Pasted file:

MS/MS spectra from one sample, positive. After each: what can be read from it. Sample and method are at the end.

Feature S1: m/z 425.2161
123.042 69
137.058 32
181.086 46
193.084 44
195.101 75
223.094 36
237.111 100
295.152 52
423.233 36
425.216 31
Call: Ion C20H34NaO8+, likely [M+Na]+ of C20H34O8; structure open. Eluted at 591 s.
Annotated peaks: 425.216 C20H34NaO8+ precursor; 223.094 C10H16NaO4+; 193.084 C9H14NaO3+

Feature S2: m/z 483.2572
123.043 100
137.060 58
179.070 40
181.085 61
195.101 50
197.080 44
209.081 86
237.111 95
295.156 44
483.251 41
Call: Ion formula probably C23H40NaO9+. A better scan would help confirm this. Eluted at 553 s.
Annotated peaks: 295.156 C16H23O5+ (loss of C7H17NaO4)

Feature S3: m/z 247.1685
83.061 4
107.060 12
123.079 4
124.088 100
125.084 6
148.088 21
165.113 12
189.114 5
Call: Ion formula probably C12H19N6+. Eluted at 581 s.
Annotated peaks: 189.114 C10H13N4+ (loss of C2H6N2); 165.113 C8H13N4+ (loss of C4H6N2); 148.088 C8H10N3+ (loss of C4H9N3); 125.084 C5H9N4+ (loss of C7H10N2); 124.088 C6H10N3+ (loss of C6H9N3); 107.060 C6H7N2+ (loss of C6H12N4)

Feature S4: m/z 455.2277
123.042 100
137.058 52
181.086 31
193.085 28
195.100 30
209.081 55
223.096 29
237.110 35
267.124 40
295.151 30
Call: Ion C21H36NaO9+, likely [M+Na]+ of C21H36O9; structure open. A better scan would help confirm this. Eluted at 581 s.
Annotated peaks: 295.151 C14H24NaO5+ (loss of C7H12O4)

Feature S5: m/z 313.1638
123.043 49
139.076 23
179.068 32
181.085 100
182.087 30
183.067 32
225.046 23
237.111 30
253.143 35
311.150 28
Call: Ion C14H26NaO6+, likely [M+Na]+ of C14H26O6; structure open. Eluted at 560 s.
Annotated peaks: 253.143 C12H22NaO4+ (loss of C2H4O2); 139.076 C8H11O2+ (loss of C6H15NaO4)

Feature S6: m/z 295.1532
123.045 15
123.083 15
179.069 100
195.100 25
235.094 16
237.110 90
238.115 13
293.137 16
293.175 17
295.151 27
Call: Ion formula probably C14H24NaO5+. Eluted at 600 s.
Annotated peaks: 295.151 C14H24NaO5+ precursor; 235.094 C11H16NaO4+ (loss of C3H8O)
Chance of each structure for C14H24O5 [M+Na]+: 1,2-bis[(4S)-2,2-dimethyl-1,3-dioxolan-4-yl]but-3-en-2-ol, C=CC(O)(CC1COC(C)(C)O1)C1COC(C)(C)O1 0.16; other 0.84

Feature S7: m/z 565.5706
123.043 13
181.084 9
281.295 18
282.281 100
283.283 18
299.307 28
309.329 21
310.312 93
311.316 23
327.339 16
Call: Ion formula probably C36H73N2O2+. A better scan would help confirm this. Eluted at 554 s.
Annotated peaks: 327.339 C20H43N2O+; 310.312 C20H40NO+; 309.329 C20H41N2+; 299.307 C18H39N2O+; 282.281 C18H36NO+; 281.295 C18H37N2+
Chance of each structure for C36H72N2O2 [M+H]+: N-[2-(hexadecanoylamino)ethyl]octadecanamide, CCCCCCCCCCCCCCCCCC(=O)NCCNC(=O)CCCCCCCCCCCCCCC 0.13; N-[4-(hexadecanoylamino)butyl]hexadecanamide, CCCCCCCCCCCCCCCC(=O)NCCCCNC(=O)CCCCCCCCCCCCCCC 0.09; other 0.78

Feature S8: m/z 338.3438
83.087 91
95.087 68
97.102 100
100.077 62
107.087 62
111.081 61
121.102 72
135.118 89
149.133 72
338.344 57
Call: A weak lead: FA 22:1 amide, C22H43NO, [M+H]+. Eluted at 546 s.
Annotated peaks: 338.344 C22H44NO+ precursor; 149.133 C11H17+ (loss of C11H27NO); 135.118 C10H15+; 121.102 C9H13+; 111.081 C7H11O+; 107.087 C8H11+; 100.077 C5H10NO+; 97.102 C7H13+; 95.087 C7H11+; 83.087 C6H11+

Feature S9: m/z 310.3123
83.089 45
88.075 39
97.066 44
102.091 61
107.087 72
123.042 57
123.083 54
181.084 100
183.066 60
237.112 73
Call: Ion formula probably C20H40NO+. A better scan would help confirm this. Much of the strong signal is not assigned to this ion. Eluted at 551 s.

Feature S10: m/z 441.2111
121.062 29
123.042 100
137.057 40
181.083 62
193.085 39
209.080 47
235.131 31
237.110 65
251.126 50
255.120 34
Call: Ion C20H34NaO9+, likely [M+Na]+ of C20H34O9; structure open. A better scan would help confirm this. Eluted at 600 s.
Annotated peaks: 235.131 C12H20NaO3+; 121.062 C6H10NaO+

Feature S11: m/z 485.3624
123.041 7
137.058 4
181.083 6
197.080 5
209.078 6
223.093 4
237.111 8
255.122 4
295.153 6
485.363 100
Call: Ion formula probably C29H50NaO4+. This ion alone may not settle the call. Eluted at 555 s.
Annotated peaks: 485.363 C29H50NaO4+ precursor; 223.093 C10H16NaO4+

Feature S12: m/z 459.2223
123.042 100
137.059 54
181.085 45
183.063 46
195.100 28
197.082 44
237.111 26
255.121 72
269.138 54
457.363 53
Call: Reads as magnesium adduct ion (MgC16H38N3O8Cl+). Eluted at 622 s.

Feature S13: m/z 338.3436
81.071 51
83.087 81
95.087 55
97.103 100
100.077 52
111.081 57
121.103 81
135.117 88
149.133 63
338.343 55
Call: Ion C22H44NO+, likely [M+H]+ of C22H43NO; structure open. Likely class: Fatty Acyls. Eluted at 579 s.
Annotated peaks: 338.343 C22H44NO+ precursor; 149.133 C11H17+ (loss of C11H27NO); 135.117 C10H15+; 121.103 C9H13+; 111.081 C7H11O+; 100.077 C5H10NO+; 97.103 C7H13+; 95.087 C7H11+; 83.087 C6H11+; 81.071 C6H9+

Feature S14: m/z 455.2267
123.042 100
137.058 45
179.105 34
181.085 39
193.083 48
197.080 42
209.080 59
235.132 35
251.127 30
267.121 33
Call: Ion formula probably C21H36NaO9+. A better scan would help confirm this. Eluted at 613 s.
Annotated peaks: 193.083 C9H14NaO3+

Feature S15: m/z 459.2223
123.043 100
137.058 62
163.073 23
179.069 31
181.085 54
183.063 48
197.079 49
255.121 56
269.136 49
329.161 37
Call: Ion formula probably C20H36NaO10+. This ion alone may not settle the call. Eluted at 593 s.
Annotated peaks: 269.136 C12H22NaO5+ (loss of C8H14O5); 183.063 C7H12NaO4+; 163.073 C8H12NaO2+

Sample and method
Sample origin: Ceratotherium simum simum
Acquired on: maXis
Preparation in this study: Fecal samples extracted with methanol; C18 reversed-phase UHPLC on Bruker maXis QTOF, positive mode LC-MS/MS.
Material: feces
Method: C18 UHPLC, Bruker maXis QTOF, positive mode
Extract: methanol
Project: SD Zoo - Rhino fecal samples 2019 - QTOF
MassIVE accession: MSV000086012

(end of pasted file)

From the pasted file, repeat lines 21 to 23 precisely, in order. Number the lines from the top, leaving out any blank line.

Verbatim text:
197.080 44
209.081 86
237.111 95